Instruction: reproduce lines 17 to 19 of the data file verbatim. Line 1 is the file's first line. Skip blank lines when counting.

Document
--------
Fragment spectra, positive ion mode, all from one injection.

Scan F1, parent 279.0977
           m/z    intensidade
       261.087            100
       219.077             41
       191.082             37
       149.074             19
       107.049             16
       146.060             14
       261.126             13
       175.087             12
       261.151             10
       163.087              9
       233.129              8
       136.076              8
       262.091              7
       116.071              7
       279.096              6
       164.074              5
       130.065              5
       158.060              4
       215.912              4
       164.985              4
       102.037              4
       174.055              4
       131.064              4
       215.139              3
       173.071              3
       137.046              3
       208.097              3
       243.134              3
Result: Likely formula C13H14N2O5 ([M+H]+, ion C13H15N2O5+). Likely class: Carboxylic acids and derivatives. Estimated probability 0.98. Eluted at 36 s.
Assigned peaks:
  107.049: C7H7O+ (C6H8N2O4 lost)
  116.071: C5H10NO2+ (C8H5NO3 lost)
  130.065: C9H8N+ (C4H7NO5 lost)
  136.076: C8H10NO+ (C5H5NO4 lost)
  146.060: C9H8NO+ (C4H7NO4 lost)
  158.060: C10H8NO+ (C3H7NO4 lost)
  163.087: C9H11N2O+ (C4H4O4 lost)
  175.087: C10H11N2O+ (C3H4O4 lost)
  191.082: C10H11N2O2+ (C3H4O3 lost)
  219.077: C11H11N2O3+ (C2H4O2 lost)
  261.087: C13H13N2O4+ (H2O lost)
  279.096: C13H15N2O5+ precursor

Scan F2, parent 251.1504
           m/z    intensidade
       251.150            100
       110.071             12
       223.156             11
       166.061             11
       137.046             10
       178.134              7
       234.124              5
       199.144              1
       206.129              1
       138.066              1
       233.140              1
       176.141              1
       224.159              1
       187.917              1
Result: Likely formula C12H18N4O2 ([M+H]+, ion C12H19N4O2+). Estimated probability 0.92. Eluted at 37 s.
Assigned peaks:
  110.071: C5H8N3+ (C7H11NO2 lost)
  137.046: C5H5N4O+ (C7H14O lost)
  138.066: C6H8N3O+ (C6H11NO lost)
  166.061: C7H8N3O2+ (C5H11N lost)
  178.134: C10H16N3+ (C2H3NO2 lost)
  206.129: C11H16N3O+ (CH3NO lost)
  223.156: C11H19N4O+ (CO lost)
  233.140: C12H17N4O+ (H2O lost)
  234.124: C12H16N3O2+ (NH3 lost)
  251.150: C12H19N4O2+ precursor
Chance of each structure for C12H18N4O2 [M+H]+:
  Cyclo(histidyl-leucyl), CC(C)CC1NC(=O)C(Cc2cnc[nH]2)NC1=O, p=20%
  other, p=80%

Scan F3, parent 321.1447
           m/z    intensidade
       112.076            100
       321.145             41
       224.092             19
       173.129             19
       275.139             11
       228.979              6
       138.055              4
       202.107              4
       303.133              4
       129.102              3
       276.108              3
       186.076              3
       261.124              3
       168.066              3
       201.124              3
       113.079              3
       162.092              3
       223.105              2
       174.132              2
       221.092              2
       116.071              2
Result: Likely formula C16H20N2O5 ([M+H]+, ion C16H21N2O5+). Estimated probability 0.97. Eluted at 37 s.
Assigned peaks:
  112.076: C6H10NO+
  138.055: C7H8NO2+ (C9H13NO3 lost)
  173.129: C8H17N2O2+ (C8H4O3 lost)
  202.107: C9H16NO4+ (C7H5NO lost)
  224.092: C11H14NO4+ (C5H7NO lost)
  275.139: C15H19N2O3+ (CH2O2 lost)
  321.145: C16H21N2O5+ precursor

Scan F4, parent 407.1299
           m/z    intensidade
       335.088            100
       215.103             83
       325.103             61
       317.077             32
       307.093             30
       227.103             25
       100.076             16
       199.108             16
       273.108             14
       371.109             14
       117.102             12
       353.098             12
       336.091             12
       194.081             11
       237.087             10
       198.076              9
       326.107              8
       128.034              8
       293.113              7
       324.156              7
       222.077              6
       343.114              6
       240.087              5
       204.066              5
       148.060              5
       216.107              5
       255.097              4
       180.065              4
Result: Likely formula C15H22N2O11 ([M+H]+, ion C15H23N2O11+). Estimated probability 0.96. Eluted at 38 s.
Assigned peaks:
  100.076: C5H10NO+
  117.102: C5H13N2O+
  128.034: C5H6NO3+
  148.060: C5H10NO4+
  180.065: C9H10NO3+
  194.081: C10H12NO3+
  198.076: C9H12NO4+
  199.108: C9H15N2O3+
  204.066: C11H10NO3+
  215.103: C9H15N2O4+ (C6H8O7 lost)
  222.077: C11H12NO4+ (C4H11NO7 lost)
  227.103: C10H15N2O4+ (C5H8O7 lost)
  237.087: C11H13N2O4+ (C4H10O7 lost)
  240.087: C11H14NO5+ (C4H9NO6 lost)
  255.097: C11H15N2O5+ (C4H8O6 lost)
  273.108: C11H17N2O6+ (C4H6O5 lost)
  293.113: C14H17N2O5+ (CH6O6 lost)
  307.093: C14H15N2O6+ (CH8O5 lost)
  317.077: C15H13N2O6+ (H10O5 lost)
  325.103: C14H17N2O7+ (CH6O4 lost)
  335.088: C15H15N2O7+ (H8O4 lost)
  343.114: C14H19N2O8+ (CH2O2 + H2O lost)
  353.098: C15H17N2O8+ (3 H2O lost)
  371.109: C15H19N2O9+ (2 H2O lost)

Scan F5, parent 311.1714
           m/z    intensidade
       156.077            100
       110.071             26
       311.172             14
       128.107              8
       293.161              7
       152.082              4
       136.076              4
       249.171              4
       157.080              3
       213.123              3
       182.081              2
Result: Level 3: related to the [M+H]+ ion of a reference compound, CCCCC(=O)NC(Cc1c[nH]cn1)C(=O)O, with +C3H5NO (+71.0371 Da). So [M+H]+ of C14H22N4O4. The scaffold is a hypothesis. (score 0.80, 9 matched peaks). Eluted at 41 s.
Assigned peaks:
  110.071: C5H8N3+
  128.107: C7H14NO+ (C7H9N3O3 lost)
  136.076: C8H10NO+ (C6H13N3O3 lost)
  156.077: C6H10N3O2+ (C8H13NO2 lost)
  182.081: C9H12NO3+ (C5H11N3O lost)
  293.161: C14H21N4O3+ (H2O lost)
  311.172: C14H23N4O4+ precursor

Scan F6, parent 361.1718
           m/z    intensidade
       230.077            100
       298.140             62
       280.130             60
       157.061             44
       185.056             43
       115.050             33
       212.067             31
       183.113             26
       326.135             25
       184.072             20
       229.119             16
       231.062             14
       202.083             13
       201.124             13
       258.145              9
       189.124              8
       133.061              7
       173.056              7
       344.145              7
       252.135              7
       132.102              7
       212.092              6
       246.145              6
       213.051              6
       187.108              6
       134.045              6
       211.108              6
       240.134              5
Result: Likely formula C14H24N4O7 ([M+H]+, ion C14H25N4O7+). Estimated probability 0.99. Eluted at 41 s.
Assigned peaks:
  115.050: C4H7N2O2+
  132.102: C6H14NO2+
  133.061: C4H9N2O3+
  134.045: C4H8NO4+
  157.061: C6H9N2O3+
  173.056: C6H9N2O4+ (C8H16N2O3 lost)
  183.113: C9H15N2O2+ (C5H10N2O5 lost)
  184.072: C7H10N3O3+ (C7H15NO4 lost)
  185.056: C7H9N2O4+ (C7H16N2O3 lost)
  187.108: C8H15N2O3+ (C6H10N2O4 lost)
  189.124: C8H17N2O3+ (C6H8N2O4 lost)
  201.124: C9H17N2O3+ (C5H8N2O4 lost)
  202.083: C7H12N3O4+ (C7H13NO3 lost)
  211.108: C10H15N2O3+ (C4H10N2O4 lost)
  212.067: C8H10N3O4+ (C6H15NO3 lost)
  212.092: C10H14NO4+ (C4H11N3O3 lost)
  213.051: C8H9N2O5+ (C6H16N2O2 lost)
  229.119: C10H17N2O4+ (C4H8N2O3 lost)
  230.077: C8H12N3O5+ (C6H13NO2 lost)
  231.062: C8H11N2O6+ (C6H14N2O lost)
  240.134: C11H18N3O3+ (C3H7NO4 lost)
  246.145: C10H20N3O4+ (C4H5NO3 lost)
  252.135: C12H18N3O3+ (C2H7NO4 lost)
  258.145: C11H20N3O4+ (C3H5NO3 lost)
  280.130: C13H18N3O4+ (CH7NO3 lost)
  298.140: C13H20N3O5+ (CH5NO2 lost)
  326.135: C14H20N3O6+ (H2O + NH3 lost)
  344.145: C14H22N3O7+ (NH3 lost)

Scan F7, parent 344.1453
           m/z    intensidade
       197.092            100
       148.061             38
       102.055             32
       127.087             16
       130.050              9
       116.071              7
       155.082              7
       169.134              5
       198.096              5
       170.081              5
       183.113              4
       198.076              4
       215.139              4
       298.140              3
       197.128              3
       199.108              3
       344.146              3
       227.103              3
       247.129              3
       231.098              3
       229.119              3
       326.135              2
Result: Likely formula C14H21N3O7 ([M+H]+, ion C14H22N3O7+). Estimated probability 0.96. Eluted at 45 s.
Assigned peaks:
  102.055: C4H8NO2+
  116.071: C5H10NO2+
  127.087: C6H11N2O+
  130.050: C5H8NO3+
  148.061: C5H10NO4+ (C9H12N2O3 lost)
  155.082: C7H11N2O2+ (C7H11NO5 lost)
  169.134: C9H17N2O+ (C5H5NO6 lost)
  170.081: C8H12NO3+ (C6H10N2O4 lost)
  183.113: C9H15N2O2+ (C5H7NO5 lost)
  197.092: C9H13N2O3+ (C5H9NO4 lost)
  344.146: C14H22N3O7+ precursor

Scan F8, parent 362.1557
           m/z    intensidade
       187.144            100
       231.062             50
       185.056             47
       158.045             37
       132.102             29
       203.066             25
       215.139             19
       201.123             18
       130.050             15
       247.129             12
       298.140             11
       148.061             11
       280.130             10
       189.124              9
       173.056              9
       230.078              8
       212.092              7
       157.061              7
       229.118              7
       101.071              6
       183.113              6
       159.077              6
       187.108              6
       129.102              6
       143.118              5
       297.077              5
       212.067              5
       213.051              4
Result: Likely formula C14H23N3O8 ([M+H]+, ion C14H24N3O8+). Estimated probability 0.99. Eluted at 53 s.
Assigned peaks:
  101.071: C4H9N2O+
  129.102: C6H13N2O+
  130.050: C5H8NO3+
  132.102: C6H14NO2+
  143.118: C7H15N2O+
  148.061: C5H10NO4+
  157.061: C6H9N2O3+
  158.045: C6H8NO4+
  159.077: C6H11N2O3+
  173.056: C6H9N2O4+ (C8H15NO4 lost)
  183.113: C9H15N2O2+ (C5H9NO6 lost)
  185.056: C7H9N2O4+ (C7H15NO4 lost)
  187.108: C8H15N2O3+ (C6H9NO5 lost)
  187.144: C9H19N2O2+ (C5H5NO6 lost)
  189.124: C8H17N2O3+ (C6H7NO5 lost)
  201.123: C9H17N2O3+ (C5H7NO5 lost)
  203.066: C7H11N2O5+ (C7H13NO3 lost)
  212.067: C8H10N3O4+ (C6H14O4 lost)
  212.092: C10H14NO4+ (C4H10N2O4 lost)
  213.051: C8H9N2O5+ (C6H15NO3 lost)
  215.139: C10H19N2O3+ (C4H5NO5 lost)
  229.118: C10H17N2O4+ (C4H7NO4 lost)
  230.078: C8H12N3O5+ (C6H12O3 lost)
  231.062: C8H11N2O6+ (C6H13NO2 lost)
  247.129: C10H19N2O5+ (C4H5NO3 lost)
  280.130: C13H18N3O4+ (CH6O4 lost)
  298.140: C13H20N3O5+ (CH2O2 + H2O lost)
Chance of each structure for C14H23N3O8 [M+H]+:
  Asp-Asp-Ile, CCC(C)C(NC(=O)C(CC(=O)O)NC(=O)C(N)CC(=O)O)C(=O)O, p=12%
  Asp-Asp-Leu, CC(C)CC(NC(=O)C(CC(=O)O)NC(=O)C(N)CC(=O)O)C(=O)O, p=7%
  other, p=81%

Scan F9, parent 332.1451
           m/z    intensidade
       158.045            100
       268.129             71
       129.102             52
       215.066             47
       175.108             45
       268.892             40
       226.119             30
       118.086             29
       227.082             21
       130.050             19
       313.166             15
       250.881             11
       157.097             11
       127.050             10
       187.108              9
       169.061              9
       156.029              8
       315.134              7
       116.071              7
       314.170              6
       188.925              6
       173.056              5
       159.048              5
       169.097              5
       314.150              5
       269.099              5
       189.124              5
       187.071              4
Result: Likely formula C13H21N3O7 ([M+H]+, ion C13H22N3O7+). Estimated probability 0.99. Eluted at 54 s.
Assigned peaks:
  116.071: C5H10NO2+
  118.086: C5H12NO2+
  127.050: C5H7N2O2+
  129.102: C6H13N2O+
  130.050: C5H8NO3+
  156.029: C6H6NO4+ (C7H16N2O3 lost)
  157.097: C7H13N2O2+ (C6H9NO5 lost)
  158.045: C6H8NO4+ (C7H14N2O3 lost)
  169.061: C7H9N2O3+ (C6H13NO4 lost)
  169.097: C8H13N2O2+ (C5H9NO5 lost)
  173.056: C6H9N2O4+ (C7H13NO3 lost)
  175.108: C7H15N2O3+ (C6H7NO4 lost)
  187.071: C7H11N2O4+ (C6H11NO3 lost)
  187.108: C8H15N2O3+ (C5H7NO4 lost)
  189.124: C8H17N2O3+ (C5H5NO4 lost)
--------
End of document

       116.071              7
       279.096              6
       164.074              5